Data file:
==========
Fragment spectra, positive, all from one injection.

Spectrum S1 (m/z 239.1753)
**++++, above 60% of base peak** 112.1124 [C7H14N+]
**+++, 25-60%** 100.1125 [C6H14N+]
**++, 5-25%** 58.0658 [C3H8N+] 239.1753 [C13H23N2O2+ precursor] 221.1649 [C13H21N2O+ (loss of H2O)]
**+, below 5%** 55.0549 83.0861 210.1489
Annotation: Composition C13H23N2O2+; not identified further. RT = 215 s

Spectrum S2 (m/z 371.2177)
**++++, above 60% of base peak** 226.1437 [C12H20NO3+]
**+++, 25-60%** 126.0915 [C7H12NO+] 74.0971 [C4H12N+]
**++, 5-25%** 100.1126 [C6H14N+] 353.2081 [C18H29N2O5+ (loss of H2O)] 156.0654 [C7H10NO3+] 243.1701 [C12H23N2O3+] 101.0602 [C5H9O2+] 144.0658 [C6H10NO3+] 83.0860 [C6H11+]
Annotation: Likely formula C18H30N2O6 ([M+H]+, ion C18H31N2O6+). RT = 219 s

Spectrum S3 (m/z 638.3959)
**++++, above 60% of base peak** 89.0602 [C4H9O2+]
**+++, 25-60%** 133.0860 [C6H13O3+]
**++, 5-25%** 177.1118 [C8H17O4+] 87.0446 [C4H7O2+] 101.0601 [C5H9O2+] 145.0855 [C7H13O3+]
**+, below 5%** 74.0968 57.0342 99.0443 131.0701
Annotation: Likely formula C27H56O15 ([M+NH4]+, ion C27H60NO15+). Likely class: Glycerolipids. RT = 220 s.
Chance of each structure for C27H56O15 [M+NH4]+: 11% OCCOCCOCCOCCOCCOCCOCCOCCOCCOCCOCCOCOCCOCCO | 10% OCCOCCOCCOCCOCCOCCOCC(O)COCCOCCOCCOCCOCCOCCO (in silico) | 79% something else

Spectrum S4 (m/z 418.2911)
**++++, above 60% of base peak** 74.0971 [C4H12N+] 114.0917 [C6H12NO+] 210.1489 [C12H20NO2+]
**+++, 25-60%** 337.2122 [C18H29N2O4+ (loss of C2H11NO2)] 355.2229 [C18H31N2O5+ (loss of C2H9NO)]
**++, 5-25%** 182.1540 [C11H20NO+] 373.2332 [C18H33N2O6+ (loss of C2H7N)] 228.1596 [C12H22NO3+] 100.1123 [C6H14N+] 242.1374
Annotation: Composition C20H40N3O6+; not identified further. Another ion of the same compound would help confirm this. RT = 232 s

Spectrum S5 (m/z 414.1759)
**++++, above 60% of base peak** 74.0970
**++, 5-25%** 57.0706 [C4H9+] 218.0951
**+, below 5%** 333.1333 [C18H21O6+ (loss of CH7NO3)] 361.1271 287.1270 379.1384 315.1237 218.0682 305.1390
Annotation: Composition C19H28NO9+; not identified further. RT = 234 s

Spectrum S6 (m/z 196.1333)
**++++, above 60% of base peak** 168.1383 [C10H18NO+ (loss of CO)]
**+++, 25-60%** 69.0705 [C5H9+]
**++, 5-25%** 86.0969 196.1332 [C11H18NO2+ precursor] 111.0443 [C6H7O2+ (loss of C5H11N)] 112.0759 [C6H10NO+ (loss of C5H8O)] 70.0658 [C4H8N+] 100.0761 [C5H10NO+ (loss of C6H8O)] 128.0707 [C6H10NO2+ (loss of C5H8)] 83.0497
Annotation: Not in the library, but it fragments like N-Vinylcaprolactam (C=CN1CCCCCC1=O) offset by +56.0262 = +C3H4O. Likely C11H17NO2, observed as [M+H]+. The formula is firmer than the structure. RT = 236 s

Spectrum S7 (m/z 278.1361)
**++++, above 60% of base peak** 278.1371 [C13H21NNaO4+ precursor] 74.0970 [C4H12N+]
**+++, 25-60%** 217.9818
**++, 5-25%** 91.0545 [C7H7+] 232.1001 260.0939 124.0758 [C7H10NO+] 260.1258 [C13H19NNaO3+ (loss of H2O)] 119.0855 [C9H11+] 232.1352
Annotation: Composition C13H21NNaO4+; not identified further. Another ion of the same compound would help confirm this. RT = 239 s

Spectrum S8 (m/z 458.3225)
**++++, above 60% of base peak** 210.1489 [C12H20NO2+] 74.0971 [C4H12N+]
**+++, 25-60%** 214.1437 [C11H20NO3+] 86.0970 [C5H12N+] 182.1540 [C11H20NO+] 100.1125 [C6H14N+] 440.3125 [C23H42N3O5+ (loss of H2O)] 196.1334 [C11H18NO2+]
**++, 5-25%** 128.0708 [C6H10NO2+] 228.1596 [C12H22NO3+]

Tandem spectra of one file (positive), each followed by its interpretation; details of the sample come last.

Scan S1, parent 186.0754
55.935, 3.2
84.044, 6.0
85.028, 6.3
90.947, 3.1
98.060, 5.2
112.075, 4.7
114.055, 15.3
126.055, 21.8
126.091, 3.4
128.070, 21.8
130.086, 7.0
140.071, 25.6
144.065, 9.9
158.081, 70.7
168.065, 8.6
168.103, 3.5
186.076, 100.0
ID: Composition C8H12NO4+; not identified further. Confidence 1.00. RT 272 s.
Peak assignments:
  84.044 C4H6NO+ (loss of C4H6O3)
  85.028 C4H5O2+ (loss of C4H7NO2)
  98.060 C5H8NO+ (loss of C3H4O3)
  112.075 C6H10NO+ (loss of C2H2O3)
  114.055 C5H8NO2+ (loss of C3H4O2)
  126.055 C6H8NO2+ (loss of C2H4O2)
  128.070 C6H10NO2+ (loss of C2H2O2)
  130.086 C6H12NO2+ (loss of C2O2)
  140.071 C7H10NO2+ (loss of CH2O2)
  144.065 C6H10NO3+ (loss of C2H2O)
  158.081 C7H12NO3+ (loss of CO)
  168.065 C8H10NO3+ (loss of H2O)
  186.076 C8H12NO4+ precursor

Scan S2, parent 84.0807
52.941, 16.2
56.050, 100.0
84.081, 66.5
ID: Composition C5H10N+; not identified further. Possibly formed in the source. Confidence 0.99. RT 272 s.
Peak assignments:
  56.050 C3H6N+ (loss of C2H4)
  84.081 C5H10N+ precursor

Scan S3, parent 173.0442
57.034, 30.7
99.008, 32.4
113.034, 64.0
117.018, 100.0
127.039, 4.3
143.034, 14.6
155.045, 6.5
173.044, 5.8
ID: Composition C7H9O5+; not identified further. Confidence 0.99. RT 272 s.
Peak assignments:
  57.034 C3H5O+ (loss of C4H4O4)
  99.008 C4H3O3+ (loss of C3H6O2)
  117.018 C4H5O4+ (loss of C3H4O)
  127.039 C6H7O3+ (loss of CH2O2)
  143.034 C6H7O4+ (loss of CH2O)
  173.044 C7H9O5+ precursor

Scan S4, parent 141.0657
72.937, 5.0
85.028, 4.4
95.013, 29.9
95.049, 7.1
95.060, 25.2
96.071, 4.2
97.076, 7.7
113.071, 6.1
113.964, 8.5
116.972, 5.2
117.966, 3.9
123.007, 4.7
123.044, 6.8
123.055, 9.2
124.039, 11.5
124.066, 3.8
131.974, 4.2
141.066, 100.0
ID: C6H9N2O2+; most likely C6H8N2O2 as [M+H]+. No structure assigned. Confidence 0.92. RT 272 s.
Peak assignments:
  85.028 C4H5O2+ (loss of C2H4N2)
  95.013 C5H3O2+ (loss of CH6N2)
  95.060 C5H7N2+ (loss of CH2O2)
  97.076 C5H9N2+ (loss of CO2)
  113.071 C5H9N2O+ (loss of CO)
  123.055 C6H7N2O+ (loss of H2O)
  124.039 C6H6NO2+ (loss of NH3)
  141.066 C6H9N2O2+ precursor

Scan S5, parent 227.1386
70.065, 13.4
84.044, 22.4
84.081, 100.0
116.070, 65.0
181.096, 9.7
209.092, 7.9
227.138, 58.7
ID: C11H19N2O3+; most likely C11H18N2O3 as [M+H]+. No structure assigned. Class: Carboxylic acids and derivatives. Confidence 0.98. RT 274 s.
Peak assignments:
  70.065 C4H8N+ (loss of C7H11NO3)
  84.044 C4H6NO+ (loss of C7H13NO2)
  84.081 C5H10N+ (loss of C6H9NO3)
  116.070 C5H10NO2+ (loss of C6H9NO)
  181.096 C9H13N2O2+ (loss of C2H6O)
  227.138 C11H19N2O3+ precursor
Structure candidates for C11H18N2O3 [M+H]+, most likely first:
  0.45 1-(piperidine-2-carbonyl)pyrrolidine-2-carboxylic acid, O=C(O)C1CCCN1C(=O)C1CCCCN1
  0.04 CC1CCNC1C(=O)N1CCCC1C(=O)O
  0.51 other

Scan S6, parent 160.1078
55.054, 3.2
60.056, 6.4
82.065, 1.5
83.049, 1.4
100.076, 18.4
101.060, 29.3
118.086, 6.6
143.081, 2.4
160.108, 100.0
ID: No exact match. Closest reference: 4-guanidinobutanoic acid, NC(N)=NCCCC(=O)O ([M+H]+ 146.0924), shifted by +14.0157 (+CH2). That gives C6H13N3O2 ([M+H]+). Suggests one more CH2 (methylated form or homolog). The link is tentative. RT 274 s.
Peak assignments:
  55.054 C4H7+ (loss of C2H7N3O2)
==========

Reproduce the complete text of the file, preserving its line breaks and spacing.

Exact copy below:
Fragment spectra, positive, all from one injection.

Spectrum S1 (m/z 239.1753)
**++++, above 60% of base peak** 112.1124 [C7H14N+]
**+++, 25-60%** 100.1125 [C6H14N+]
**++, 5-25%** 58.0658 [C3H8N+] 239.1753 [C13H23N2O2+ precursor] 221.1649 [C13H21N2O+ (loss of H2O)]
**+, below 5%** 55.0549 83.0861 210.1489
Annotation: Composition C13H23N2O2+; not identified further. RT = 215 s

Spectrum S2 (m/z 371.2177)
**++++, above 60% of base peak** 226.1437 [C12H20NO3+]
**+++, 25-60%** 126.0915 [C7H12NO+] 74.0971 [C4H12N+]
**++, 5-25%** 100.1126 [C6H14N+] 353.2081 [C18H29N2O5+ (loss of H2O)] 156.0654 [C7H10NO3+] 243.1701 [C12H23N2O3+] 101.0602 [C5H9O2+] 144.0658 [C6H10NO3+] 83.0860 [C6H11+]
Annotation: Likely formula C18H30N2O6 ([M+H]+, ion C18H31N2O6+). RT = 219 s

Spectrum S3 (m/z 638.3959)
**++++, above 60% of base peak** 89.0602 [C4H9O2+]
**+++, 25-60%** 133.0860 [C6H13O3+]
**++, 5-25%** 177.1118 [C8H17O4+] 87.0446 [C4H7O2+] 101.0601 [C5H9O2+] 145.0855 [C7H13O3+]
**+, below 5%** 74.0968 57.0342 99.0443 131.0701
Annotation: Likely formula C27H56O15 ([M+NH4]+, ion C27H60NO15+). Likely class: Glycerolipids. RT = 220 s.
Chance of each structure for C27H56O15 [M+NH4]+: 11% OCCOCCOCCOCCOCCOCCOCCOCCOCCOCCOCCOCOCCOCCO | 10% OCCOCCOCCOCCOCCOCCOCC(O)COCCOCCOCCOCCOCCOCCO (in silico) | 79% something else

Spectrum S4 (m/z 418.2911)
**++++, above 60% of base peak** 74.0971 [C4H12N+] 114.0917 [C6H12NO+] 210.1489 [C12H20NO2+]
**+++, 25-60%** 337.2122 [C18H29N2O4+ (loss of C2H11NO2)] 355.2229 [C18H31N2O5+ (loss of C2H9NO)]
**++, 5-25%** 182.1540 [C11H20NO+] 373.2332 [C18H33N2O6+ (loss of C2H7N)] 228.1596 [C12H22NO3+] 100.1123 [C6H14N+] 242.1374
Annotation: Composition C20H40N3O6+; not identified further. Another ion of the same compound would help confirm this. RT = 232 s

Spectrum S5 (m/z 414.1759)
**++++, above 60% of base peak** 74.0970
**++, 5-25%** 57.0706 [C4H9+] 218.0951
**+, below 5%** 333.1333 [C18H21O6+ (loss of CH7NO3)] 361.1271 287.1270 379.1384 315.1237 218.0682 305.1390
Annotation: Composition C19H28NO9+; not identified further. RT = 234 s

Spectrum S6 (m/z 196.1333)
**++++, above 60% of base peak** 168.1383 [C10H18NO+ (loss of CO)]
**+++, 25-60%** 69.0705 [C5H9+]
**++, 5-25%** 86.0969 196.1332 [C11H18NO2+ precursor] 111.0443 [C6H7O2+ (loss of C5H11N)] 112.0759 [C6H10NO+ (loss of C5H8O)] 70.0658 [C4H8N+] 100.0761 [C5H10NO+ (loss of C6H8O)] 128.0707 [C6H10NO2+ (loss of C5H8)] 83.0497
Annotation: Not in the library, but it fragments like N-Vinylcaprolactam (C=CN1CCCCCC1=O) offset by +56.0262 = +C3H4O. Likely C11H17NO2, observed as [M+H]+. The formula is firmer than the structure. RT = 236 s

Spectrum S7 (m/z 278.1361)
**++++, above 60% of base peak** 278.1371 [C13H21NNaO4+ precursor] 74.0970 [C4H12N+]
**+++, 25-60%** 217.9818
**++, 5-25%** 91.0545 [C7H7+] 232.1001 260.0939 124.0758 [C7H10NO+] 260.1258 [C13H19NNaO3+ (loss of H2O)] 119.0855 [C9H11+] 232.1352
Annotation: Composition C13H21NNaO4+; not identified further. Another ion of the same compound would help confirm this. RT = 239 s

Spectrum S8 (m/z 458.3225)
**++++, above 60% of base peak** 210.1489 [C12H20NO2+] 74.0971 [C4H12N+]
**+++, 25-60%** 214.1437 [C11H20NO3+] 86.0970 [C5H12N+] 182.1540 [C11H20NO+] 100.1125 [C6H14N+] 440.3125 [C23H42N3O5+ (loss of H2O)] 196.1334 [C11H18NO2+]
**++, 5-25%** 128.0708 [C6H10NO2+] 228.1596 [C12H22NO3+]

Tandem spectra of one file (positive), each followed by its interpretation; details of the sample come last.

Scan S1, parent 186.0754
55.935, 3.2
84.044, 6.0
85.028, 6.3
90.947, 3.1
98.060, 5.2
112.075, 4.7
114.055, 15.3
126.055, 21.8
126.091, 3.4
128.070, 21.8
130.086, 7.0
140.071, 25.6
144.065, 9.9
158.081, 70.7
168.065, 8.6
168.103, 3.5
186.076, 100.0
ID: Composition C8H12NO4+; not identified further. Confidence 1.00. RT 272 s.
Peak assignments:
  84.044 C4H6NO+ (loss of C4H6O3)
  85.028 C4H5O2+ (loss of C4H7NO2)
  98.060 C5H8NO+ (loss of C3H4O3)
  112.075 C6H10NO+ (loss of C2H2O3)
  114.055 C5H8NO2+ (loss of C3H4O2)
  126.055 C6H8NO2+ (loss of C2H4O2)
  128.070 C6H10NO2+ (loss of C2H2O2)
  130.086 C6H12NO2+ (loss of C2O2)
  140.071 C7H10NO2+ (loss of CH2O2)
  144.065 C6H10NO3+ (loss of C2H2O)
  158.081 C7H12NO3+ (loss of CO)
  168.065 C8H10NO3+ (loss of H2O)
  186.076 C8H12NO4+ precursor

Scan S2, parent 84.0807
52.941, 16.2
56.050, 100.0
84.081, 66.5
ID: Composition C5H10N+; not identified further. Possibly formed in the source. Confidence 0.99. RT 272 s.
Peak assignments:
  56.050 C3H6N+ (loss of C2H4)
  84.081 C5H10N+ precursor

Scan S3, parent 173.0442
57.034, 30.7
99.008, 32.4
113.034, 64.0
117.018, 100.0
127.039, 4.3
143.034, 14.6
155.045, 6.5
173.044, 5.8
ID: Composition C7H9O5+; not identified further. Confidence 0.99. RT 272 s.
Peak assignments:
  57.034 C3H5O+ (loss of C4H4O4)
  99.008 C4H3O3+ (loss of C3H6O2)
  117.018 C4H5O4+ (loss of C3H4O)
  127.039 C6H7O3+ (loss of CH2O2)
  143.034 C6H7O4+ (loss of CH2O)
  173.044 C7H9O5+ precursor

Scan S4, parent 141.0657
72.937, 5.0
85.028, 4.4
95.013, 29.9
95.049, 7.1
95.060, 25.2
96.071, 4.2
97.076, 7.7
113.071, 6.1
113.964, 8.5
116.972, 5.2
117.966, 3.9
123.007, 4.7
123.044, 6.8
123.055, 9.2
124.039, 11.5
124.066, 3.8
131.974, 4.2
141.066, 100.0
ID: C6H9N2O2+; most likely C6H8N2O2 as [M+H]+. No structure assigned. Confidence 0.92. RT 272 s.
Peak assignments:
  85.028 C4H5O2+ (loss of C2H4N2)
  95.013 C5H3O2+ (loss of CH6N2)
  95.060 C5H7N2+ (loss of CH2O2)
  97.076 C5H9N2+ (loss of CO2)
  113.071 C5H9N2O+ (loss of CO)
  123.055 C6H7N2O+ (loss of H2O)
  124.039 C6H6NO2+ (loss of NH3)
  141.066 C6H9N2O2+ precursor

Scan S5, parent 227.1386
70.065, 13.4
84.044, 22.4
84.081, 100.0
116.070, 65.0
181.096, 9.7
209.092, 7.9
227.138, 58.7
ID: C11H19N2O3+; most likely C11H18N2O3 as [M+H]+. No structure assigned. Class: Carboxylic acids and derivatives. Confidence 0.98. RT 274 s.
Peak assignments:
  70.065 C4H8N+ (loss of C7H11NO3)
  84.044 C4H6NO+ (loss of C7H13NO2)
  84.081 C5H10N+ (loss of C6H9NO3)
  116.070 C5H10NO2+ (loss of C6H9NO)
  181.096 C9H13N2O2+ (loss of C2H6O)
  227.138 C11H19N2O3+ precursor
Structure candidates for C11H18N2O3 [M+H]+, most likely first:
  0.45 1-(piperidine-2-carbonyl)pyrrolidine-2-carboxylic acid, O=C(O)C1CCCN1C(=O)C1CCCCN1
  0.04 CC1CCNC1C(=O)N1CCCC1C(=O)O
  0.51 other

Scan S6, parent 160.1078
55.054, 3.2
60.056, 6.4
82.065, 1.5
83.049, 1.4
100.076, 18.4
101.060, 29.3
118.086, 6.6
143.081, 2.4
160.108, 100.0
ID: No exact match. Closest reference: 4-guanidinobutanoic acid, NC(N)=NCCCC(=O)O ([M+H]+ 146.0924), shifted by +14.0157 (+CH2). That gives C6H13N3O2 ([M+H]+). Suggests one more CH2 (methylated form or homolog). The link is tentative. RT 274 s.
Peak assignments:
  55.054 C4H7+ (loss of C2H7N3O2)